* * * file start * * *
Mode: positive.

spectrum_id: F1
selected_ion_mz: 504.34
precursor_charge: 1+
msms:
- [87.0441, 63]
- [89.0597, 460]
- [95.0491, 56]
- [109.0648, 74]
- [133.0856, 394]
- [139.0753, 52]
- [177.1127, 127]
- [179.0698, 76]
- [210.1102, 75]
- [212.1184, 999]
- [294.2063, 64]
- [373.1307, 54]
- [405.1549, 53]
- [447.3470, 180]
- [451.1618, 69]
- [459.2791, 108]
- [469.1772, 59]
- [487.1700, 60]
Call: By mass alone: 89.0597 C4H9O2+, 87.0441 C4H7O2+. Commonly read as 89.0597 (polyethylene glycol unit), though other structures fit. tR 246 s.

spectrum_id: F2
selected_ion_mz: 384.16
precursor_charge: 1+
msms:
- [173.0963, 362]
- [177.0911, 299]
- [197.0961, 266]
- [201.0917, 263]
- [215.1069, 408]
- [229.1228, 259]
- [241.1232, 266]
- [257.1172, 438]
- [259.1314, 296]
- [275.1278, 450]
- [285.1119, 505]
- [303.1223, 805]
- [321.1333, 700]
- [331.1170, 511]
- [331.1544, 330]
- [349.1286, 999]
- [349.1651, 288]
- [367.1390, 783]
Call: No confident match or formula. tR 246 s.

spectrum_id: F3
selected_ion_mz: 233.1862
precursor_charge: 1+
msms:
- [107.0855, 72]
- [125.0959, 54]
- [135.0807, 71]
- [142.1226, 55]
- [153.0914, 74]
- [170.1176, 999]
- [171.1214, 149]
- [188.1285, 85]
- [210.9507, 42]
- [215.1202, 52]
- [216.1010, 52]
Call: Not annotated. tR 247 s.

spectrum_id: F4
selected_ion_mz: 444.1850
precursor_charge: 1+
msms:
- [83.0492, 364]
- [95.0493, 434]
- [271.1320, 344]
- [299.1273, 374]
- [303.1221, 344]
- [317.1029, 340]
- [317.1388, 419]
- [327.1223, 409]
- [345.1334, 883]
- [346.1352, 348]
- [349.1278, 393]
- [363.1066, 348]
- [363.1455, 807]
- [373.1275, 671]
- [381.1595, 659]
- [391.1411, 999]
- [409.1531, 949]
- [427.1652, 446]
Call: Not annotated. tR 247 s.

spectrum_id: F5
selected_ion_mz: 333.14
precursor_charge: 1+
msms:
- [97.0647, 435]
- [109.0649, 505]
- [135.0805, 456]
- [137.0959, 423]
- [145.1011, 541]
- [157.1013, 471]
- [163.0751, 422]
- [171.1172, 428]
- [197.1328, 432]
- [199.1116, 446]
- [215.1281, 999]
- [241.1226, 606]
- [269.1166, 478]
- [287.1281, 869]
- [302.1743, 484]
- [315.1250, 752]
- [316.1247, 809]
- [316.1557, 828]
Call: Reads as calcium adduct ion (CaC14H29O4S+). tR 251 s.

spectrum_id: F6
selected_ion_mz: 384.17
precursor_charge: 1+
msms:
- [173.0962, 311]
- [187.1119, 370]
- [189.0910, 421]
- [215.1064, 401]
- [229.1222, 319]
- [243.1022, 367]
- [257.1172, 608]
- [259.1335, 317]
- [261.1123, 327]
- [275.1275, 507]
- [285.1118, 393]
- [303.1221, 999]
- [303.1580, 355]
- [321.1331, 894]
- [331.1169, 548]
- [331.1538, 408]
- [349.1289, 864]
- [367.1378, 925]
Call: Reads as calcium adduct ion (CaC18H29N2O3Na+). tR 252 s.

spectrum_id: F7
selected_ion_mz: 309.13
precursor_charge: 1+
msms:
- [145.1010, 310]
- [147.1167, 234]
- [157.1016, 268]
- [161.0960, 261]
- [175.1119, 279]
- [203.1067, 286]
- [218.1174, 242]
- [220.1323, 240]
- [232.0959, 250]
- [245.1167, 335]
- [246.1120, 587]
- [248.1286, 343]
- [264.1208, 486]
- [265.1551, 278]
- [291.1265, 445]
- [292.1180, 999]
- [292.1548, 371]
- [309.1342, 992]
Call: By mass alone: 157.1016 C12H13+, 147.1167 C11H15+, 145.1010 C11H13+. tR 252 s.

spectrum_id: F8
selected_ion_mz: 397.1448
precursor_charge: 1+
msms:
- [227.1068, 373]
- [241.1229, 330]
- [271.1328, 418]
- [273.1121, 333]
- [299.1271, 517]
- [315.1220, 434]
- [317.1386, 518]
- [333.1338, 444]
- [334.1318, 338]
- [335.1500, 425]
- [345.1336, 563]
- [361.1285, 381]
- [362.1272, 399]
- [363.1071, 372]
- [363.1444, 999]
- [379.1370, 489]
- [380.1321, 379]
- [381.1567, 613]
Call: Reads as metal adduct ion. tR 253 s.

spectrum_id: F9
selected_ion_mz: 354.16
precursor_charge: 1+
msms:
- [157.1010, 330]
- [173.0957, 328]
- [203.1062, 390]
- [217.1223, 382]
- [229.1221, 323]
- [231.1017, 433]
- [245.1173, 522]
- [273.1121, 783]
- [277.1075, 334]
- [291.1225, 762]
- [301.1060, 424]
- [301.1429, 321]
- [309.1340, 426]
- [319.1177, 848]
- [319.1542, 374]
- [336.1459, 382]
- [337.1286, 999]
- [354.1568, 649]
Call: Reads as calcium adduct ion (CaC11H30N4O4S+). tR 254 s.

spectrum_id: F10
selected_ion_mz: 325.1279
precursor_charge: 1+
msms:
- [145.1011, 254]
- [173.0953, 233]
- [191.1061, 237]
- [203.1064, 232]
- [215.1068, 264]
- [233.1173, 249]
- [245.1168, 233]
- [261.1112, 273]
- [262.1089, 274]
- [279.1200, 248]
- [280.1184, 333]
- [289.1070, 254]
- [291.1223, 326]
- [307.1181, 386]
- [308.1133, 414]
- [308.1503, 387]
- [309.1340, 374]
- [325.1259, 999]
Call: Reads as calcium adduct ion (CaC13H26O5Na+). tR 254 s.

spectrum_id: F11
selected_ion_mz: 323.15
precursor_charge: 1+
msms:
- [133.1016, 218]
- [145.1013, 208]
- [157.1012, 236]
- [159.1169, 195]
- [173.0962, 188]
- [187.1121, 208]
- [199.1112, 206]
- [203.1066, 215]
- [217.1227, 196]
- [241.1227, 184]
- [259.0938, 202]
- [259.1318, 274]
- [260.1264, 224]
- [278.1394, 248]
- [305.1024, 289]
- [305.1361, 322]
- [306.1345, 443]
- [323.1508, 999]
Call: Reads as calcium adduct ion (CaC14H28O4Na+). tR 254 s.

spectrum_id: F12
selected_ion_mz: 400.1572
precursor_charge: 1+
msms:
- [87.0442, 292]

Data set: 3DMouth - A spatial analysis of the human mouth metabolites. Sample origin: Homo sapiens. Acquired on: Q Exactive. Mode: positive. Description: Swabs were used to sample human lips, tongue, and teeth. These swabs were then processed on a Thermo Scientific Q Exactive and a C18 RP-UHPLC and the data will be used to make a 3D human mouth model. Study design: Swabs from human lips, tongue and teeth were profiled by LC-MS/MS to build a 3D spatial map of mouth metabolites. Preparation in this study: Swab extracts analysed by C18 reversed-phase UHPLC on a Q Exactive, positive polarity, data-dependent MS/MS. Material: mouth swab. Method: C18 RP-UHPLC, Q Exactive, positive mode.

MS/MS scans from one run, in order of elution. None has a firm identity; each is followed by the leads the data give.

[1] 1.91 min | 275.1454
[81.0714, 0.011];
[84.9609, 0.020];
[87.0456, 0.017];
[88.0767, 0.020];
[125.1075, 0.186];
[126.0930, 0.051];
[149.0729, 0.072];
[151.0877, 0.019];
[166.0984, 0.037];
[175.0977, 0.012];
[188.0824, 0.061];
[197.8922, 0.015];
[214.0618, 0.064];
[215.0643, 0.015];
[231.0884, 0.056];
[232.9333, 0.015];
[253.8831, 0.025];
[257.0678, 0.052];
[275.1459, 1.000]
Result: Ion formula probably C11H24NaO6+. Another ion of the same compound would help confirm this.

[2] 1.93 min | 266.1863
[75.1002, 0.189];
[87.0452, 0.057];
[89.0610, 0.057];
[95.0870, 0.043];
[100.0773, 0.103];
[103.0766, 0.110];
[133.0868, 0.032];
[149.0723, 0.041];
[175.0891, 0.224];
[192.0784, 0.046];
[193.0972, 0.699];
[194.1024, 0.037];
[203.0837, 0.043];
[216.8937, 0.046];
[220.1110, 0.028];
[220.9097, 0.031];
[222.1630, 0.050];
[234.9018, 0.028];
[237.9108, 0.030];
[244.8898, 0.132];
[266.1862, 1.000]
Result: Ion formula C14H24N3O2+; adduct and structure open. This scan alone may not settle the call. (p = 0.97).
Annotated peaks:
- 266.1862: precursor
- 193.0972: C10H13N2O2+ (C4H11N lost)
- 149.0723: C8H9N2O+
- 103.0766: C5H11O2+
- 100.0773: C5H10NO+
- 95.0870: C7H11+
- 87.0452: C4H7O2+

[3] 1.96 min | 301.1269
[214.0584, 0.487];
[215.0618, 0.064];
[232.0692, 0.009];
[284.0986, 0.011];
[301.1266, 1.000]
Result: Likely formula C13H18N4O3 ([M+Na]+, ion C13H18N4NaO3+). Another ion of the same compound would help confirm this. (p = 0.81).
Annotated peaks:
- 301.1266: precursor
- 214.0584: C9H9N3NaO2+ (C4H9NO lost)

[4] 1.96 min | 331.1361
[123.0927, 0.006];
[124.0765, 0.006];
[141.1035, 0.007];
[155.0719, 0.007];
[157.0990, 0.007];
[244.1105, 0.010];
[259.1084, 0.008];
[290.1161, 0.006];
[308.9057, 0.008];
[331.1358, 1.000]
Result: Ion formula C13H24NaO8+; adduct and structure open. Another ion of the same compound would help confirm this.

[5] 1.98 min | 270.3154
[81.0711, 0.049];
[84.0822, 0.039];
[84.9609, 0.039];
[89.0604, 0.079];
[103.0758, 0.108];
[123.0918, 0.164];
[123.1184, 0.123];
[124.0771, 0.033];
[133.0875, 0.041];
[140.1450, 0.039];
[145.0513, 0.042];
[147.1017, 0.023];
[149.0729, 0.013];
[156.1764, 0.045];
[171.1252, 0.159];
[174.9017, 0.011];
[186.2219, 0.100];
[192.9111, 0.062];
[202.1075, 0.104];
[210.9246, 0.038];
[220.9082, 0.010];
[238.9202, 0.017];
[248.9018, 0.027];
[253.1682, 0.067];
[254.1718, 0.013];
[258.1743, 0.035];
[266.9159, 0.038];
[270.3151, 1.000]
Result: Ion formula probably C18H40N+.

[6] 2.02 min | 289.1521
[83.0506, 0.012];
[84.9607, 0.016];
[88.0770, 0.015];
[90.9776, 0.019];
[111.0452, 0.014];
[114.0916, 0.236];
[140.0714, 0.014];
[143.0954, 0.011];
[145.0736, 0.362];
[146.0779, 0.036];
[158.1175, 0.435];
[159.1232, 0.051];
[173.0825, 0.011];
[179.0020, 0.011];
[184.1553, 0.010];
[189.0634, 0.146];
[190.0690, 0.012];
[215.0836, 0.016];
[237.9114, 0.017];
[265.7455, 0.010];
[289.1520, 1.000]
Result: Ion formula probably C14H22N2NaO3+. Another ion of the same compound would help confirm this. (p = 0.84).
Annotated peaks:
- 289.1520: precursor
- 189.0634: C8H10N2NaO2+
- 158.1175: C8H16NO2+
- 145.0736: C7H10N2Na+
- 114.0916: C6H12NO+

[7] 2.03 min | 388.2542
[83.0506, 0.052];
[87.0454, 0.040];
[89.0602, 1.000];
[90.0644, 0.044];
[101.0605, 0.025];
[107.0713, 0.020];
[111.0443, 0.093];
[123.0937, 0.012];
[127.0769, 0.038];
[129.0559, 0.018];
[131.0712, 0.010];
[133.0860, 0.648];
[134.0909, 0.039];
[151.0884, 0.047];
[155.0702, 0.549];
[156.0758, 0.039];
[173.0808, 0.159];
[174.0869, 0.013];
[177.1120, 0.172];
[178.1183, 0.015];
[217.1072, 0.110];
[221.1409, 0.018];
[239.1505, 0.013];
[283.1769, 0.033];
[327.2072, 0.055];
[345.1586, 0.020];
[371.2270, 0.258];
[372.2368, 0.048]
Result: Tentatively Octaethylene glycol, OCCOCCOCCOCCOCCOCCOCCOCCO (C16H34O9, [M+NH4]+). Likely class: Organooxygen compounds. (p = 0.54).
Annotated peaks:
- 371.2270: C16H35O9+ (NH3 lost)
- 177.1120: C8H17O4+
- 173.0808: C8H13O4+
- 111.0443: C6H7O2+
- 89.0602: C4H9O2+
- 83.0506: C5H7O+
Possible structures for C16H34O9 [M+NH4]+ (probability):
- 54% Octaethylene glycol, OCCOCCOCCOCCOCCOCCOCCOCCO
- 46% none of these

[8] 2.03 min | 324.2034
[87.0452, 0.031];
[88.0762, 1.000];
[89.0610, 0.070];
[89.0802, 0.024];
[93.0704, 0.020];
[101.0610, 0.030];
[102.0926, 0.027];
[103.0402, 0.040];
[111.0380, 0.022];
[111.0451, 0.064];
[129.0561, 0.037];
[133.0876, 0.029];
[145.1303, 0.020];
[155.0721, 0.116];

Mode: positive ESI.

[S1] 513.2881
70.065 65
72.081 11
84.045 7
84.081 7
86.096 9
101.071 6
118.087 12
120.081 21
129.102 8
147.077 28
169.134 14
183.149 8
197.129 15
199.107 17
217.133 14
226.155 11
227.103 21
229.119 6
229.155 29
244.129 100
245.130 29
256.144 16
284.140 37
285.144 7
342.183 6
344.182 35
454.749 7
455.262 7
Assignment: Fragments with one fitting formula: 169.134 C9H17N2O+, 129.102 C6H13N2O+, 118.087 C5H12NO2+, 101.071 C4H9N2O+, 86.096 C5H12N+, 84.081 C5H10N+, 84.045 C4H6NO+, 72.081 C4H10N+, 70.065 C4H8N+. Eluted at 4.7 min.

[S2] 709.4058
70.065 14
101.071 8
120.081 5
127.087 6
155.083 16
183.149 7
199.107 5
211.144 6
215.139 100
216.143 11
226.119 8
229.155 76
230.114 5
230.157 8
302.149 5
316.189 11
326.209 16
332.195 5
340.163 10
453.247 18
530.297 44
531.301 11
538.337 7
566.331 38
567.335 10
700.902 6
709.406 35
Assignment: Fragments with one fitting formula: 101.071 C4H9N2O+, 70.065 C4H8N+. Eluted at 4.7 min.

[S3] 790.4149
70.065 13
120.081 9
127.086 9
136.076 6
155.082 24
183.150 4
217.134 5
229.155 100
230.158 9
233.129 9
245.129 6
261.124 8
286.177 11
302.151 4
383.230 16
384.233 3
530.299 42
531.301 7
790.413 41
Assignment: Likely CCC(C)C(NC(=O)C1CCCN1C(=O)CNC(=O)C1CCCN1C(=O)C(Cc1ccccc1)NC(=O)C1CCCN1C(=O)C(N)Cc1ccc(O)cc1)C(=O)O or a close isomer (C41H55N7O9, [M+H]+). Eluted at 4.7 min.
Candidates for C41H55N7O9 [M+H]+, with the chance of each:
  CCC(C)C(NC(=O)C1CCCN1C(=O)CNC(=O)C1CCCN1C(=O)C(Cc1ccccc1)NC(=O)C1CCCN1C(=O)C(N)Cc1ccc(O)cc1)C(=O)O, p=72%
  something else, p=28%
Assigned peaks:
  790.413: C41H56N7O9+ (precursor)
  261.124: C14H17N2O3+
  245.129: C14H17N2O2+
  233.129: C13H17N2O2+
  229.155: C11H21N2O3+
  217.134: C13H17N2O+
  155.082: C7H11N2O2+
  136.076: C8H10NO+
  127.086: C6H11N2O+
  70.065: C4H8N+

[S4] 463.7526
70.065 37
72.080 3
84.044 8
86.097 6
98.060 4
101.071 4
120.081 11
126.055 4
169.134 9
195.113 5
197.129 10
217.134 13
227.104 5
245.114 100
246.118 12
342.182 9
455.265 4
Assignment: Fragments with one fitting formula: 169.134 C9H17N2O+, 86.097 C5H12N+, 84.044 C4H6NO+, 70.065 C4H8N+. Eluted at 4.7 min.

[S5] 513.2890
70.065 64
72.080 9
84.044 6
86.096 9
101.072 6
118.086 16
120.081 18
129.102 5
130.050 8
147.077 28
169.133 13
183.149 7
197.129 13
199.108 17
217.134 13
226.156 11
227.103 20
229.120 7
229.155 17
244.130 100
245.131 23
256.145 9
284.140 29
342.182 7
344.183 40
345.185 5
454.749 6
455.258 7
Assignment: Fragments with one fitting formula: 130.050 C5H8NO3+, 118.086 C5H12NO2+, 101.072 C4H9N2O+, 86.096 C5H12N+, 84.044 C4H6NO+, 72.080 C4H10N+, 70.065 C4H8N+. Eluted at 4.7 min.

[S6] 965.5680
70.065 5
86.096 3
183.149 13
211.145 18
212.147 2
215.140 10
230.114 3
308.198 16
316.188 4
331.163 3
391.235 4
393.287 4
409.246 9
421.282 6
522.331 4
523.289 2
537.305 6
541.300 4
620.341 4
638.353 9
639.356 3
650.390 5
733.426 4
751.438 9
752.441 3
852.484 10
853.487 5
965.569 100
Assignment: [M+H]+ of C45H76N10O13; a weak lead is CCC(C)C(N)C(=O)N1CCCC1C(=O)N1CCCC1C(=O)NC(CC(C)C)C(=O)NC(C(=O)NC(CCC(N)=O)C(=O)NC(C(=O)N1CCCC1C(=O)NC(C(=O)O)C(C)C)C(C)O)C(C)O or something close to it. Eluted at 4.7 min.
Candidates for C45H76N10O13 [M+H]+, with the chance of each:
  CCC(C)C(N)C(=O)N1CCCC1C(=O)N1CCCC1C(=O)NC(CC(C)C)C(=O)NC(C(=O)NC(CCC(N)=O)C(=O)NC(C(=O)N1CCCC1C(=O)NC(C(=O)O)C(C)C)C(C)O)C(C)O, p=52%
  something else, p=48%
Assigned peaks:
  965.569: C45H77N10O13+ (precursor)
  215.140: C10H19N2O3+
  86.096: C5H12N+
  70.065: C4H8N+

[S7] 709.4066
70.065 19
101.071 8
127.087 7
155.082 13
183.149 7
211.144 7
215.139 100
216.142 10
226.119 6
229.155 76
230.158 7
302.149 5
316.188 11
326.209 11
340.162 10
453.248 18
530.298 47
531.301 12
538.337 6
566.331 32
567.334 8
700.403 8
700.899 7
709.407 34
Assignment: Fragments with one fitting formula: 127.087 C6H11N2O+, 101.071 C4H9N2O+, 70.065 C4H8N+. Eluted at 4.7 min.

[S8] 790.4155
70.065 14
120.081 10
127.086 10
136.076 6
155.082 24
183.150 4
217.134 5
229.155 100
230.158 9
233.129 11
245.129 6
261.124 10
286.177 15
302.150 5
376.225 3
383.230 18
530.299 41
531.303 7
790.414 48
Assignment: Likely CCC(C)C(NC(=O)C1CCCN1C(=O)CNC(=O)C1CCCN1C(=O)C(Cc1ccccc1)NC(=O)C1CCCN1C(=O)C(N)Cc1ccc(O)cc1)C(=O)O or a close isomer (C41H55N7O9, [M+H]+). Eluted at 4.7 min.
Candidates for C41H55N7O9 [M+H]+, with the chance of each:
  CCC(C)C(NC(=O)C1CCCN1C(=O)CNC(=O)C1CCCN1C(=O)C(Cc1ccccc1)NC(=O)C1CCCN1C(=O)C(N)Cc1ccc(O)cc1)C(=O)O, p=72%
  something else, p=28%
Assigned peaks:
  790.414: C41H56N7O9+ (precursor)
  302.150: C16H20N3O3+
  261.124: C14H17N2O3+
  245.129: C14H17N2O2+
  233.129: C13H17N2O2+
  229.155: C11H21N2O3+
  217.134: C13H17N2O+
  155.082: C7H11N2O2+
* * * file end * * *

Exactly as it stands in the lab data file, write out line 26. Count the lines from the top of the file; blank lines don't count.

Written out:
selected_ion_mz: 384.16